•  Fall 2015 | Scottish Rite Masonic Museum & Library

Masonic Punch Bowl Added to the Collection


s the Museum’s current 
lobby exhibition, “Called 
to Refreshment,” makes 
clear, Freemasons often 

socialized as part of their meetings.  
Masonic lodges invested in pitchers, 
platters, bowls and other kinds of 
serving ware for the time when they 
were “called from labor to refresh-
ment.”  Freemasons—then and now 
—also socialized outside of the lodge.  
Using objects decorated with Masonic 
symbols on these occasions let every-
one know that their owner identified 
with Freemasonry and valued his  
association with the group.
 The bowl recently acquired by the 
Museum & Library is almost thirteen 
inches in diameter and shows a total 
of eleven transfer-printed images in 
the bottom and on the inner and outer 
sides. The image inside the bottom of 
the bowl shows two classical figures 
with a series of five architectural   
columns. Several Masonic tools are 
scattered on the ground. A verse reads 
“To heavens high Architect all praise / 
All gratitude be given / Who design’d 
the human soul to raise / By secrets 
sprung from heaven.” This verse   
appeared as early as 1769 in A   
Candid Disquisition of the Principles 
and Practices…of Free and Accepted 
 by Wellins Calcott.
 The decorations on the outside  
alternate between Masonic and non-
Masonic. The Masonic image shows  
a temple with three figures wearing 
their aprons and other Masonic sym-
bols. Another image is American in 
subject with a liberty cap at the top.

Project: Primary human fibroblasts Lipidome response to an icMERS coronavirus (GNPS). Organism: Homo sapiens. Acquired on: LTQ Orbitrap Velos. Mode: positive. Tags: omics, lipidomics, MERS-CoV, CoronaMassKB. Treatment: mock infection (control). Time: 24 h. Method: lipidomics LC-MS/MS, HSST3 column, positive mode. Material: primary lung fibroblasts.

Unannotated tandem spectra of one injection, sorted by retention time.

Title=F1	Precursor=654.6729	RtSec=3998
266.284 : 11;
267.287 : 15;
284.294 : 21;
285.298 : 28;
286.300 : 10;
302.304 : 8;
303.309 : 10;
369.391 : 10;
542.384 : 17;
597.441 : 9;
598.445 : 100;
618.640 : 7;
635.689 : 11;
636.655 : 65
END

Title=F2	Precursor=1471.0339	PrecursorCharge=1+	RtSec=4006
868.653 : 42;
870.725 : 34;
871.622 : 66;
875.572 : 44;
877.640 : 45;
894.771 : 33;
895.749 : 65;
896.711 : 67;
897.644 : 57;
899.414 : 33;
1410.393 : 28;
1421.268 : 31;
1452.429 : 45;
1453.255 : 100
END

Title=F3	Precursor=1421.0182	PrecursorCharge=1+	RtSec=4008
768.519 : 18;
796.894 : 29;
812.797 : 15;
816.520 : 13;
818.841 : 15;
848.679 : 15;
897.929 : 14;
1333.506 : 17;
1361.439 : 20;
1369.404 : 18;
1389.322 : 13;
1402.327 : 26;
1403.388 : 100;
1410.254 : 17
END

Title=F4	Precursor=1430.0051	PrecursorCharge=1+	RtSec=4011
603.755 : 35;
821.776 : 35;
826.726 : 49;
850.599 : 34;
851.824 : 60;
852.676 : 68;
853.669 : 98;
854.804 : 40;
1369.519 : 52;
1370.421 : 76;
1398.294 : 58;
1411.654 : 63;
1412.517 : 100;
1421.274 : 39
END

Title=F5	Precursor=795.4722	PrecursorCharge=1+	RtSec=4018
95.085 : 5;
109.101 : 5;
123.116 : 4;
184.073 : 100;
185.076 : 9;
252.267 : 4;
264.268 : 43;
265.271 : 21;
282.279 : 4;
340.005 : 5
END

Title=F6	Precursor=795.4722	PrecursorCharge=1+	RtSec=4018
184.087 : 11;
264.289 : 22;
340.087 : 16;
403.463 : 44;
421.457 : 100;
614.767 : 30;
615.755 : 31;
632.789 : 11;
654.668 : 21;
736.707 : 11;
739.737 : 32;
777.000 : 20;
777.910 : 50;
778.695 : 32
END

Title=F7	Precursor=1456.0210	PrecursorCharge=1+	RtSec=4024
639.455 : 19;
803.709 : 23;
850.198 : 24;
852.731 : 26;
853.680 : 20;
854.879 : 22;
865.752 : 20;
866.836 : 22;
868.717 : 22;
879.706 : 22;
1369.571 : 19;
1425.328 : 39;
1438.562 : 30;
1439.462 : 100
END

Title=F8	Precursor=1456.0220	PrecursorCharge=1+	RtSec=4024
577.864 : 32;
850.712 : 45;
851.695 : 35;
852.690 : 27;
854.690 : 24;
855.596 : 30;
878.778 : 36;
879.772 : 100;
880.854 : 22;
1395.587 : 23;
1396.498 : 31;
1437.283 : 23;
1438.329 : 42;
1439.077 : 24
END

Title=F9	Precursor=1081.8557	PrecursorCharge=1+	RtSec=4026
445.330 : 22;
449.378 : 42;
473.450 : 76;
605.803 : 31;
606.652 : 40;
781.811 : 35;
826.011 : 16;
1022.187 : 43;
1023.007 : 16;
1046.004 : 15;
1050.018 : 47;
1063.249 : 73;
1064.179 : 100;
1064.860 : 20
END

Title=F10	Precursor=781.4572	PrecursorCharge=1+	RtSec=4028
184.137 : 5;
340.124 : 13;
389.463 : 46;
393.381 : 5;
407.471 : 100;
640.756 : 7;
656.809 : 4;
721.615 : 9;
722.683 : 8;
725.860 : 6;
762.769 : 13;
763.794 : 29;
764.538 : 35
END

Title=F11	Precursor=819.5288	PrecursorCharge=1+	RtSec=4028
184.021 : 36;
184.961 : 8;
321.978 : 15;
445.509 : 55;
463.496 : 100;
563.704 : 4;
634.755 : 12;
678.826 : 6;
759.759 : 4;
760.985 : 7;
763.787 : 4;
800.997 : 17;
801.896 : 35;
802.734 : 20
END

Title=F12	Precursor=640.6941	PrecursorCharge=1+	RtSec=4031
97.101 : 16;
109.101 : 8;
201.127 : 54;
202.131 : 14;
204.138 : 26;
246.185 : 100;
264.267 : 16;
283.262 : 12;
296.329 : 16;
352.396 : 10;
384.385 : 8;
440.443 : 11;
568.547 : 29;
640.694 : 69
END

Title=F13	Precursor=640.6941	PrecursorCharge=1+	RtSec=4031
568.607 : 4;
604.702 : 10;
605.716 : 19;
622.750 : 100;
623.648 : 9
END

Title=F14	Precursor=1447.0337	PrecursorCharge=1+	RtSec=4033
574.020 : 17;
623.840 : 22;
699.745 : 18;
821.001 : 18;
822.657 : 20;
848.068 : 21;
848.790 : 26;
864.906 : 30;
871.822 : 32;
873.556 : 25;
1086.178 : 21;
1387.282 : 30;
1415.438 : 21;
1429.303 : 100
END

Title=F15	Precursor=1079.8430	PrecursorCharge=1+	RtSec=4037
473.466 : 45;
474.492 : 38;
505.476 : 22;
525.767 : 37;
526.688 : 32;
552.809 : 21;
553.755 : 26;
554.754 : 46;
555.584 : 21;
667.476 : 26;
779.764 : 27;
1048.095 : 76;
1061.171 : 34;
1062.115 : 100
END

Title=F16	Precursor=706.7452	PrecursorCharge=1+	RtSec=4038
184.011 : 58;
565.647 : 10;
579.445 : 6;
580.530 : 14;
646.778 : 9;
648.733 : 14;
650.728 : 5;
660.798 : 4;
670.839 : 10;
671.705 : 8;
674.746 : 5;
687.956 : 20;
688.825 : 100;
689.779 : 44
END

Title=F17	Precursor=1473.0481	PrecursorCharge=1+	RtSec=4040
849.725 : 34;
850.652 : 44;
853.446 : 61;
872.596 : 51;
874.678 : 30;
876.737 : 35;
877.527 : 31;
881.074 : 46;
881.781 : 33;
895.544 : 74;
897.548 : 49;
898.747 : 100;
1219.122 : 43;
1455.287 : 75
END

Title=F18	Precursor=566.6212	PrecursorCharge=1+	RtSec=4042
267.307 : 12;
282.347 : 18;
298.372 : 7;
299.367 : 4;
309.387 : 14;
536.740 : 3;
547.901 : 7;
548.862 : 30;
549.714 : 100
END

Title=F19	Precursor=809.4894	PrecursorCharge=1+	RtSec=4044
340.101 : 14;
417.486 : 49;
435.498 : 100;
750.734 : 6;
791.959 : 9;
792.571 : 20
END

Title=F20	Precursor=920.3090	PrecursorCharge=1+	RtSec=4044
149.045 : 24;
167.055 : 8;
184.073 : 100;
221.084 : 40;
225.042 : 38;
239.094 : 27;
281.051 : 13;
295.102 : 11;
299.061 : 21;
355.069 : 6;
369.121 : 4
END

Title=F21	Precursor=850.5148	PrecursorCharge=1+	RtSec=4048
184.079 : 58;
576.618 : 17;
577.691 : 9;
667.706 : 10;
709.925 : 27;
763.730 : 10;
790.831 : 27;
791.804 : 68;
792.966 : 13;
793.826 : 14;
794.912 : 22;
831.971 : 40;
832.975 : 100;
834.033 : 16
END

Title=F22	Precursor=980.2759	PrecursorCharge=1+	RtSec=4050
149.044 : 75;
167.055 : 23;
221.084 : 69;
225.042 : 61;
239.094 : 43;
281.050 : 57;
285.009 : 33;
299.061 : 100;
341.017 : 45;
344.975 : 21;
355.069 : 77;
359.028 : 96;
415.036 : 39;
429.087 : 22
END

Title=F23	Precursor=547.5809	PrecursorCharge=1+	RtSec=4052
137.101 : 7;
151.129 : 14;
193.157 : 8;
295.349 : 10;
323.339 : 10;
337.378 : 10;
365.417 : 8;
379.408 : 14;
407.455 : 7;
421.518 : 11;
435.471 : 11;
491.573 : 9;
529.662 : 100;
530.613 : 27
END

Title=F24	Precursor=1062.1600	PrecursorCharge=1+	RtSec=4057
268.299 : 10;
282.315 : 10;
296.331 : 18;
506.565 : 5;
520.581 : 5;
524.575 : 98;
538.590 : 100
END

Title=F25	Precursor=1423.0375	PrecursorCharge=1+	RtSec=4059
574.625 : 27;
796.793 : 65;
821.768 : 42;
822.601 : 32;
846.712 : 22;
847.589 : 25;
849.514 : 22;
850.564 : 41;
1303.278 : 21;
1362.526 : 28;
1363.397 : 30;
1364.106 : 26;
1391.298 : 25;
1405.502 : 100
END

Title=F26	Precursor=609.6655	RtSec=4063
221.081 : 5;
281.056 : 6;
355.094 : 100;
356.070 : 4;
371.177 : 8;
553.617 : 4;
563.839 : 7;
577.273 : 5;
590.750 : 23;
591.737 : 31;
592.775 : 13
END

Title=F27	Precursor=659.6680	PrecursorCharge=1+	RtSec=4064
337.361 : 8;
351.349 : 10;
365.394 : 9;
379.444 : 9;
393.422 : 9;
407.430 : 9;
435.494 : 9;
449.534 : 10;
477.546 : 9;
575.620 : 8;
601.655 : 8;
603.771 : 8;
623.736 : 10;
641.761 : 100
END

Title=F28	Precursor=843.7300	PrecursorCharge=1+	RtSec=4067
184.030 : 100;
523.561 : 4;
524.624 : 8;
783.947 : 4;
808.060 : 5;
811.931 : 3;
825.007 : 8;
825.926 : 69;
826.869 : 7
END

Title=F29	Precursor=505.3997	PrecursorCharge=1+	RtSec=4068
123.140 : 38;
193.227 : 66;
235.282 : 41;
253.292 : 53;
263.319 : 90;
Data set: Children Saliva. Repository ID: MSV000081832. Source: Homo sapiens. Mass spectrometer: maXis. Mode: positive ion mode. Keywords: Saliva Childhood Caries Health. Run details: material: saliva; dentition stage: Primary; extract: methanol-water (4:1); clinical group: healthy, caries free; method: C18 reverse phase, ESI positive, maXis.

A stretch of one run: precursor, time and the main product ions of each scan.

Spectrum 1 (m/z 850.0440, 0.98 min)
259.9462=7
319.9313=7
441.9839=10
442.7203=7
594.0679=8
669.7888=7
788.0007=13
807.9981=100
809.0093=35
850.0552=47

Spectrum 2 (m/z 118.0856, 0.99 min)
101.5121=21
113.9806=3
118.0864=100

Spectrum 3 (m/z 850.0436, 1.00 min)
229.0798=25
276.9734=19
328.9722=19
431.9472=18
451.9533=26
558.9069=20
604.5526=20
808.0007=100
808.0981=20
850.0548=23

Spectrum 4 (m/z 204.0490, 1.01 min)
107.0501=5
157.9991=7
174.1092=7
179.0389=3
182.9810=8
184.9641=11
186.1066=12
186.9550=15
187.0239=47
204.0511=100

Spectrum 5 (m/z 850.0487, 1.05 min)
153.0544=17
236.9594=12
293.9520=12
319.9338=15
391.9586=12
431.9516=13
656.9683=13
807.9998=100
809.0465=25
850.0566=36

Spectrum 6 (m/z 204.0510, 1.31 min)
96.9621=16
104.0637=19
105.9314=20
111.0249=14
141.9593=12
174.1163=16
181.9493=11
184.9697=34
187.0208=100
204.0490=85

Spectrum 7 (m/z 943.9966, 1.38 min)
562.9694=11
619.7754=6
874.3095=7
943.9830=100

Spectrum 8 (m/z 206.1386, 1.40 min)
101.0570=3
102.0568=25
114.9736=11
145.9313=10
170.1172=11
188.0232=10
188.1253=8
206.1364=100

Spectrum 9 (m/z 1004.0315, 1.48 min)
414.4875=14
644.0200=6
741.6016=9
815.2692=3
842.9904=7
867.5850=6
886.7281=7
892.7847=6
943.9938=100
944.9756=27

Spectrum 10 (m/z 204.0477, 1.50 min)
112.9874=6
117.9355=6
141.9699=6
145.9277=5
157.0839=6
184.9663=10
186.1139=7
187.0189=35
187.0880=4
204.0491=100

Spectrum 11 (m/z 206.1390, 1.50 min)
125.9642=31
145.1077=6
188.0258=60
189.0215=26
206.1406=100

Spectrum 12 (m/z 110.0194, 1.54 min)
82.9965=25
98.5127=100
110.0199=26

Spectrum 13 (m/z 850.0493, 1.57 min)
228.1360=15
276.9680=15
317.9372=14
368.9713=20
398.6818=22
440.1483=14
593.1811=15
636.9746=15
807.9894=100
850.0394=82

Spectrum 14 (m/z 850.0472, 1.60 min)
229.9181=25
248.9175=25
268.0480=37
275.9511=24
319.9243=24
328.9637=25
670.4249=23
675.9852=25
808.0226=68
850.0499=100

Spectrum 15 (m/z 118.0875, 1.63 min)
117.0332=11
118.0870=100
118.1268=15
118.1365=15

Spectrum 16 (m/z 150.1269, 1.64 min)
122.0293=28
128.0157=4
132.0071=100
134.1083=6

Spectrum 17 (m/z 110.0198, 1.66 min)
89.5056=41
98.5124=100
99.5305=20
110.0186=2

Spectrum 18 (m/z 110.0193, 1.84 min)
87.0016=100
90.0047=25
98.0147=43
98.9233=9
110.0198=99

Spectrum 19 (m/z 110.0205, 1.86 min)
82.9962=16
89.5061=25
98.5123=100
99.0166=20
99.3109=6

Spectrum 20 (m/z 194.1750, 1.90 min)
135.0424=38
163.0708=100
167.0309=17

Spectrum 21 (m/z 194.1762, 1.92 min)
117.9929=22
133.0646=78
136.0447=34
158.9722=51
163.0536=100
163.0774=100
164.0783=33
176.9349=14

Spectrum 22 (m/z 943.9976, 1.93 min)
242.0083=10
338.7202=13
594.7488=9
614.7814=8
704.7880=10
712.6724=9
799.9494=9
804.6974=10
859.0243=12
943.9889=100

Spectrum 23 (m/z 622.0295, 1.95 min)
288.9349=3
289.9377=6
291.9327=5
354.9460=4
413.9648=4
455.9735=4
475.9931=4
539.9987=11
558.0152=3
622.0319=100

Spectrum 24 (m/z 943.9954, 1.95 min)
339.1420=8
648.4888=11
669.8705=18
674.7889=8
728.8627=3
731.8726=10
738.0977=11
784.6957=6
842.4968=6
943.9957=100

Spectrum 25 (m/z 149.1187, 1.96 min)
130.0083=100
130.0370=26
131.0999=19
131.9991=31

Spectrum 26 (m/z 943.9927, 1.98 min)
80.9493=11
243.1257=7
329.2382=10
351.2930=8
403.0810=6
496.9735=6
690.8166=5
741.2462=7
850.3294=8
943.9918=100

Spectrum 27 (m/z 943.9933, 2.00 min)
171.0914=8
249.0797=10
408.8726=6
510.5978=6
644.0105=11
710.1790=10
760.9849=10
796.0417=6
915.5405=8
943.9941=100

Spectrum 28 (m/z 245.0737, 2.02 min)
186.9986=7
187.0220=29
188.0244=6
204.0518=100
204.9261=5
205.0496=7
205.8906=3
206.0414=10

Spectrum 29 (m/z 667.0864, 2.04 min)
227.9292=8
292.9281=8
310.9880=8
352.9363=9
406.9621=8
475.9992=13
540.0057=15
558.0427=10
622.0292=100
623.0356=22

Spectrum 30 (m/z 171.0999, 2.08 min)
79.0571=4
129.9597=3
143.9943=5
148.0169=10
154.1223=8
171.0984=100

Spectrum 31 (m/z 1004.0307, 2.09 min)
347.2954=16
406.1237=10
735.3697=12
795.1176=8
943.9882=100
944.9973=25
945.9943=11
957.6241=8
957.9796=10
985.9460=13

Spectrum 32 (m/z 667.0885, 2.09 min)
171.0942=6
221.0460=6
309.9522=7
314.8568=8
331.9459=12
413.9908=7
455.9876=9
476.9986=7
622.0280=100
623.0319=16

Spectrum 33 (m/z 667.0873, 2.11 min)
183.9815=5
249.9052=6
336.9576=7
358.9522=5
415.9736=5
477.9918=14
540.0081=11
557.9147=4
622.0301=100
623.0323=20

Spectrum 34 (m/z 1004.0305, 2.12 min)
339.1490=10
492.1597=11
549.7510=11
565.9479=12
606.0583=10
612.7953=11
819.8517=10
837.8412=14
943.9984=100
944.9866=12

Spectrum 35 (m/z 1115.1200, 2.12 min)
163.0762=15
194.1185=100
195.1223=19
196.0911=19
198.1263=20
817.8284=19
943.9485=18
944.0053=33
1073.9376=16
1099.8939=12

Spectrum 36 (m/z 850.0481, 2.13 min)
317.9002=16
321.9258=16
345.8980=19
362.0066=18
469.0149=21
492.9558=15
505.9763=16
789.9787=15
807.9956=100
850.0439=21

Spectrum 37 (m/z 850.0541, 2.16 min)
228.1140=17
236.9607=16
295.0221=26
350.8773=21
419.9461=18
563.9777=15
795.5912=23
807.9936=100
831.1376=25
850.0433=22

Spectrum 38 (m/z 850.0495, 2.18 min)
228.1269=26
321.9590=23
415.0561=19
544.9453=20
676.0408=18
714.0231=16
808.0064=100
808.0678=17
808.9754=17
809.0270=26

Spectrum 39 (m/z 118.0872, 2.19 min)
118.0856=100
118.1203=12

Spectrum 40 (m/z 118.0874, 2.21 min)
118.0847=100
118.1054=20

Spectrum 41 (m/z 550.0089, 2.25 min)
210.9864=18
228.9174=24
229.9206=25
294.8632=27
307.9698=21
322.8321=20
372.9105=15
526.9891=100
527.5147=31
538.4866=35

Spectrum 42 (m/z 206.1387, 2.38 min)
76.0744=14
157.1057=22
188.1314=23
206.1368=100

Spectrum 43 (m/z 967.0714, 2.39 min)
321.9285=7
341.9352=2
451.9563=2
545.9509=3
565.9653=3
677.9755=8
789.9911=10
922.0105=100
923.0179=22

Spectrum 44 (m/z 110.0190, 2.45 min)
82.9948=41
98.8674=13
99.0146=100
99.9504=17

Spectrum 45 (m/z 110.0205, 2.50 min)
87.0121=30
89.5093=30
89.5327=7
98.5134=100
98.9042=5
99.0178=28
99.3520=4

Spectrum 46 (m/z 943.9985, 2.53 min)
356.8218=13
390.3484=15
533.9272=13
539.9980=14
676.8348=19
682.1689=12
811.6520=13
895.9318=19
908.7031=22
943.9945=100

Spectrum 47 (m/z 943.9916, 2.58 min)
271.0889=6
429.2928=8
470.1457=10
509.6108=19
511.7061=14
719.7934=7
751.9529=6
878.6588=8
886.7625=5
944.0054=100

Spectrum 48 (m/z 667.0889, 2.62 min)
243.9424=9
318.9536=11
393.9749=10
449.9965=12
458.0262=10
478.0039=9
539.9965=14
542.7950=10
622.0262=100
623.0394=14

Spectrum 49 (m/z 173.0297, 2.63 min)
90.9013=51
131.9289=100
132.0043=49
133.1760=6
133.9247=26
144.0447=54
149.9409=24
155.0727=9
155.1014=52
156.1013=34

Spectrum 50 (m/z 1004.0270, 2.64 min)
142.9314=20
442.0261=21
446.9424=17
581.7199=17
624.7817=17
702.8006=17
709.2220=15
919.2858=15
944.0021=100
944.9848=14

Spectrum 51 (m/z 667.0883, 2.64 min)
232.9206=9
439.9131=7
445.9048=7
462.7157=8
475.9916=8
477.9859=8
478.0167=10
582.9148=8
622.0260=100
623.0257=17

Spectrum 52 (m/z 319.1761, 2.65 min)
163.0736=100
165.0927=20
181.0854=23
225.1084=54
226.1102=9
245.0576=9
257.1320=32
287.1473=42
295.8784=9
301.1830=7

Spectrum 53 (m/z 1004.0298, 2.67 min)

Dating back to ancient Rome, the  
liberty cap was often used as a sym-
bol of freedom during the American 
and French Revolutions. A verse   
below the cap reads “As he tills the 
rich glebe the old peasant shall tell, / 

Museum & Library with the bowl 
suggested that the original owner was 
the Ephraim McFarland who was 
born in Worcester, Massachusetts,  
in 1763 and married in 1782.  
 Further research suggests that   
the bowl’s owner might actually have 
been the Ephraim McFarland who 
lived in Belfast, Maine.  This Ephraim 
was born in 1765 in Boothbay, Maine, 
and died in 1849, also in Maine. This 
Ephraim was a ship captain who sailed 
between Maine and Boston. He both 
owned and commanded several ships.  
His travel to Boston would have   
provided opportunities to join St.  
Andrew’s Lodge and to purchase  
this bowl.

Masonic punch bowl, 1790-1820, England, scottish 

Rite Masonic Museum & library purchase, 2015.029.

While his bosom with Liberty glows. / 
How your Warren expir’d, how Mont-
gomery fell. / And how Washington 
humbled your foes.” These lines come 
from the poem “American Freedom,” 
written by Edward Rushton (1756–
1814) of Liverpool, England.
 The name of the original owner, 
Ephraim McFarland, is printed inside 
the bottom of the bowl. The records 
of the Grand Lodge of Massachusetts 
list an Ephraim McFarland as a mem-
ber of Boston’s St. Andrew’s Lodge.  
This man was initiated in January 1801 
and received the second degree in  
December 1801, but his membership 
card does not indicate that he ever 
received the third degree of Master 
Mason. Information given to the  

recent acquiSition